Filling the gaps

On March 24, the prime minister announced a 21-day national lockdown that was to go into effect the following day, saying this was the only way to check the spread of Sars-CoV-2, the virus that has infected over 1,000 people in India.

Even before the lockdown was announced, several states announced relief packages: Uttar Pradesh promised to pay Rs 1,000 each to 3.5 million labourers, and a month’s free household rations to 16 million construction workers; Kerala offered loans and advance payment of pension in its Rs 20,000 crore package; Delhi announced free rations to 7.2 million beneficiaries, among other things; Maharashtra, Tamil Nadu and Bihar also promised free rations to beneficiaries of welfare schemes.

Volunteers are trying to address the needs of communities that are not being met by the state.

Jatin Kumar, 23, is one of 200 Gurugram residents who signed uplast week to volunteer for the Municipal Corporation of Gurugram, which has identified more than 50 spots in the city, such as in Sectors 9, 37 and 56, where people are in need of food supplies or cooked food.

Kumar has been dropping off bundles comprising five kilograms of rice, one kilogram of lentils, a litre of oil, a kilogram of salt and sugar each, and 100 grams of turmeric, cumin and chilli powder, at the doorsteps of the needy since March.

Kumar, whose work in a UK-based firm starts only after 8pm, admits his parents are worried, but he is taking whatever precaution he can: he wears a face mask, he maintains a physical distance from everyone he meets, and he regularly sanitises his hands.

Intekhab Alam, 41, runs a mechanic’s shop in Dwarka’s Sector 7, and lives in Mohan Garden, a low income group neighbourhood in Uttam Nagar. On March 25, he and an associate began to collect money to buy food for other residents of his area, many of whom are daily wagers.

Anhad, a Delhi-based NGO to which Alam belongs, sent out a call for funds: hoping to raise Rs 87,500 to buy supplies that would be distributed among 100 people during the lockdown. Within a day, Alam said, Rs 1.8 lakh was raised The money was used to buy rice, lentils and flour, which they began to distribute daily starting on March 26.

“The response to our call was overwhelming and we collected more than we asked for... We now have requests from over 900 families from various parts of Delhi and other states as well... the crisis is humongous,” said Shabnam Hashmi, who too is a member of Anhad.

Face masks

Alam and his team also prepare packages of rice, lentils, oil, milk powder and soap for rickshaw pullers living in Palam Extension. “They have no ration cards, because they’re migrants. So they can’t get any of the government’s rations,” he said.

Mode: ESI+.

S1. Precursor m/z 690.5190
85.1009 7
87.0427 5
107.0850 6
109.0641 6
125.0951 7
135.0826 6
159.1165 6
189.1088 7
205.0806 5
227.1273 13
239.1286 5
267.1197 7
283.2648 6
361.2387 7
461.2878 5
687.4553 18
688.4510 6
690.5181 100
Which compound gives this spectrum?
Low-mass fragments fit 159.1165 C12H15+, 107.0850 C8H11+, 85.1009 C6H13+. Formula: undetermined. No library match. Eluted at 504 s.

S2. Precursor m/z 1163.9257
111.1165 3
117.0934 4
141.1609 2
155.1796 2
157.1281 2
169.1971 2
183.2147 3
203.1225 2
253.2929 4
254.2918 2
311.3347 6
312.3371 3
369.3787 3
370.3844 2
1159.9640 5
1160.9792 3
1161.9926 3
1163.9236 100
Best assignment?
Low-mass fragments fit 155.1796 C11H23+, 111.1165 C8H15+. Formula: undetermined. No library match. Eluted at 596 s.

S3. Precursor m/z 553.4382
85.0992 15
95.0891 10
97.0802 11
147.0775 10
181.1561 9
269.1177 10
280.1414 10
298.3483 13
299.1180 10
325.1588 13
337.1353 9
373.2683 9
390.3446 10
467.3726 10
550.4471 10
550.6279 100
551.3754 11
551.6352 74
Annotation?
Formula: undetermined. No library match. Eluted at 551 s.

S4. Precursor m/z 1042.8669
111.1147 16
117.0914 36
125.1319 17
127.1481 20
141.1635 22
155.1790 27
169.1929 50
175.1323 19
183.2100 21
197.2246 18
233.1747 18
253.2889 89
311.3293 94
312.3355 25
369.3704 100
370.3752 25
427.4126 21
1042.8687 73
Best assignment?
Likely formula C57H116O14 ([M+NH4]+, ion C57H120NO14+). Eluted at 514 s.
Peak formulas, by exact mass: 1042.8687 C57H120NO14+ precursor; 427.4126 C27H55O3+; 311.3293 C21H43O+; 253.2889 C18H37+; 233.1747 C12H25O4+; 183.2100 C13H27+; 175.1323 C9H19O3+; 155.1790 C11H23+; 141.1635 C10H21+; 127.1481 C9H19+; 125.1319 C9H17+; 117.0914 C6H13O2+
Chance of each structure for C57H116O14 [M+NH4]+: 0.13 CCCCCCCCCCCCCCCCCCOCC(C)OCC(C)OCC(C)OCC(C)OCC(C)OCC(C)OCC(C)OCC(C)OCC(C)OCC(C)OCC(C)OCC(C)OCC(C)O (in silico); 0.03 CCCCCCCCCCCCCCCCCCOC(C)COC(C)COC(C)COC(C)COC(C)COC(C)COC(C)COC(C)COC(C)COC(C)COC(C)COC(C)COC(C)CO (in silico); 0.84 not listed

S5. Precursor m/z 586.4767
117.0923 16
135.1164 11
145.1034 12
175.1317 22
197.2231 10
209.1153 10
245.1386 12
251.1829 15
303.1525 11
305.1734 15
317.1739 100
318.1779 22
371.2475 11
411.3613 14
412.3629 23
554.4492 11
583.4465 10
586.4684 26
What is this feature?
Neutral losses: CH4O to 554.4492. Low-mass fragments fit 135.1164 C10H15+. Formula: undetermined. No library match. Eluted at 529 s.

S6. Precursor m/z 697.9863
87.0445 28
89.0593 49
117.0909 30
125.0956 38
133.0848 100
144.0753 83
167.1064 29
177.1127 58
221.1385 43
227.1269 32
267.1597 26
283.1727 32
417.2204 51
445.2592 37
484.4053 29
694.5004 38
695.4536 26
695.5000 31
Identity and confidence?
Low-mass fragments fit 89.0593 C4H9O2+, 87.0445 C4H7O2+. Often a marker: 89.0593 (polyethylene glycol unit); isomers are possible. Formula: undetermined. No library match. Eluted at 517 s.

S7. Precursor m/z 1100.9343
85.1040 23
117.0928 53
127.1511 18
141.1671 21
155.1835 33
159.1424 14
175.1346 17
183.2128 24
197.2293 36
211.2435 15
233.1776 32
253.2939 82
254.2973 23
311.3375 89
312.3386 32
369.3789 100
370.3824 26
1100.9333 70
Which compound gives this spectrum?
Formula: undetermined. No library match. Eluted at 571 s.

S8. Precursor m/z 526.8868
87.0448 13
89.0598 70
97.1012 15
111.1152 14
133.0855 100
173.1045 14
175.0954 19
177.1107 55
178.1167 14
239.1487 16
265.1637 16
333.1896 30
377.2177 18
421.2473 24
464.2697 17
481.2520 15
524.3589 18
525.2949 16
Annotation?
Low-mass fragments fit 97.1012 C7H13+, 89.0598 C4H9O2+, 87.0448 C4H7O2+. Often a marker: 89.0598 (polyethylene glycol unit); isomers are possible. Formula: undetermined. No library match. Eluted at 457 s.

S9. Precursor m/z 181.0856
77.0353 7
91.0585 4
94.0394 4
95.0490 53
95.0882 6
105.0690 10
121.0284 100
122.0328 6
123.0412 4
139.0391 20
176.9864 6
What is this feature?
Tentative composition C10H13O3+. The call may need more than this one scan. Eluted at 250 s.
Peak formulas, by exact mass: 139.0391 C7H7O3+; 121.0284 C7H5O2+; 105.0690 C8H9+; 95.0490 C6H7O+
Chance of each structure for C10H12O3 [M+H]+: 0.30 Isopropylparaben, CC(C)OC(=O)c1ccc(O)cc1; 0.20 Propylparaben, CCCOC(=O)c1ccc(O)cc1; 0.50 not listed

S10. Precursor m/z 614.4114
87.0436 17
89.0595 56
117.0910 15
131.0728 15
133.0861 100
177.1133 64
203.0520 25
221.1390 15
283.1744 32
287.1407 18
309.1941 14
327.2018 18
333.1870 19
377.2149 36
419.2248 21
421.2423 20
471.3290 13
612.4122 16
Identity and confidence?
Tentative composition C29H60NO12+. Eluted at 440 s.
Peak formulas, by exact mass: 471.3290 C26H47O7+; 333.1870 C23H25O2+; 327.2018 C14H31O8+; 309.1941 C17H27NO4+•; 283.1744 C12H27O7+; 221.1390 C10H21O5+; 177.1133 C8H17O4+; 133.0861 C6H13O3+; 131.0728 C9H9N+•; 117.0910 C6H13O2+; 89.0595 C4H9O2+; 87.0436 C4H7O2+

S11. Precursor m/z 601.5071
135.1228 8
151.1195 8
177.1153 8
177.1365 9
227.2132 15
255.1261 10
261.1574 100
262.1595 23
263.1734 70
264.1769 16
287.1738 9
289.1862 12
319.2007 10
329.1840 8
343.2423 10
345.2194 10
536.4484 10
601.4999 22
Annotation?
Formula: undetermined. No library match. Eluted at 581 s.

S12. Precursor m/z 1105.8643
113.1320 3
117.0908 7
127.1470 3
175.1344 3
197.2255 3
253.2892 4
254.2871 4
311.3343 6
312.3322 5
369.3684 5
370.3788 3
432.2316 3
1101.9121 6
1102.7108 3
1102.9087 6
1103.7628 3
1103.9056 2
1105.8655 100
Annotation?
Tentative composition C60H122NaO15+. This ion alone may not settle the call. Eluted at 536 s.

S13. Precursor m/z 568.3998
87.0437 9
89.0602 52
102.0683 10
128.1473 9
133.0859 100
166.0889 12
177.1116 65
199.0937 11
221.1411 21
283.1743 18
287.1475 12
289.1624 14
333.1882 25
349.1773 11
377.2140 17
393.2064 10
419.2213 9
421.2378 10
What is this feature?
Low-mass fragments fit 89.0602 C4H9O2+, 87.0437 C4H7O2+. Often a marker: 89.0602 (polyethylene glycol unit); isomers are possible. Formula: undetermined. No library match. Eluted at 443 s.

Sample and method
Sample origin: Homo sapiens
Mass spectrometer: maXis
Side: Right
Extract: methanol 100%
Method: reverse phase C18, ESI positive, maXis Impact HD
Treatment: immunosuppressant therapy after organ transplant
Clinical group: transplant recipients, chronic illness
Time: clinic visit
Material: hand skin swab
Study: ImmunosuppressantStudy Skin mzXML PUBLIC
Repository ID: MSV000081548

There is one thing that Alam wishes he could add in that package, and distribute to the people queuing up for the supplies in Mohan Garden: face masks. “We tried looking everywhere, but we couldn’t find any,” he said.

To counter a similar shortage in Punjab, several families — and even members of self-help groups engaged in Phulkari embroidery — in Patiala have taken to making face masks using triple-layer cloth specific to such masks.

Matisha Bansal, 25, a lawyer, together with other members of her family, including her father, Ambrish, who is a member of the Patiala Industry Association, has been making masks using the special triple-layer cloth. “We have stitched 6,000 masks in the last five days. I am doing my bit to fight against Covid-19,” she said.

The material, bought by the association, was supplied by the local administration.

“Self-help groups (engaged n Phulkari embroidery) have made 100,000 masks. Everyone, including businessmen (and their families), are contributing,” deputy commissioner Kumar Amit said.

In Baripada town of Odisha’s Mayurbhanj district, Nirupama Sahoo has converted her tutorial institute into a mask-making unit — the masks are made of simple cotton. “I have already distributed more than 3,000 masks among people living on the streets, and I’ve also made them aware of the importance of self-hygiene,” Sahoo said.

In Hyderabad, Khalida Parveen, a pharmacist from the Mehdipatnam area, has been cooking 25 kilograms of vegetable tahari — a preparation of rice, tomato, and spices — every morning since March 22, the day after Telangana chief minister K Chandrasekhar Rao announced a lockdown of the state.

Friends and relatives distribute the meal to the needy -- a homeless person or a daily wager or a migrant making his way back home.“My family is helping me, and so are many Hindu families in my neighbourhood. My sons and their friends have been supplying these food packets to different places every day,” Parveen said.

-- With inputs from Dhamini Ratnam, Archana Mishra, Vishal Rambani, Debabrata Mohanty, Srinivasa Rao Apparasu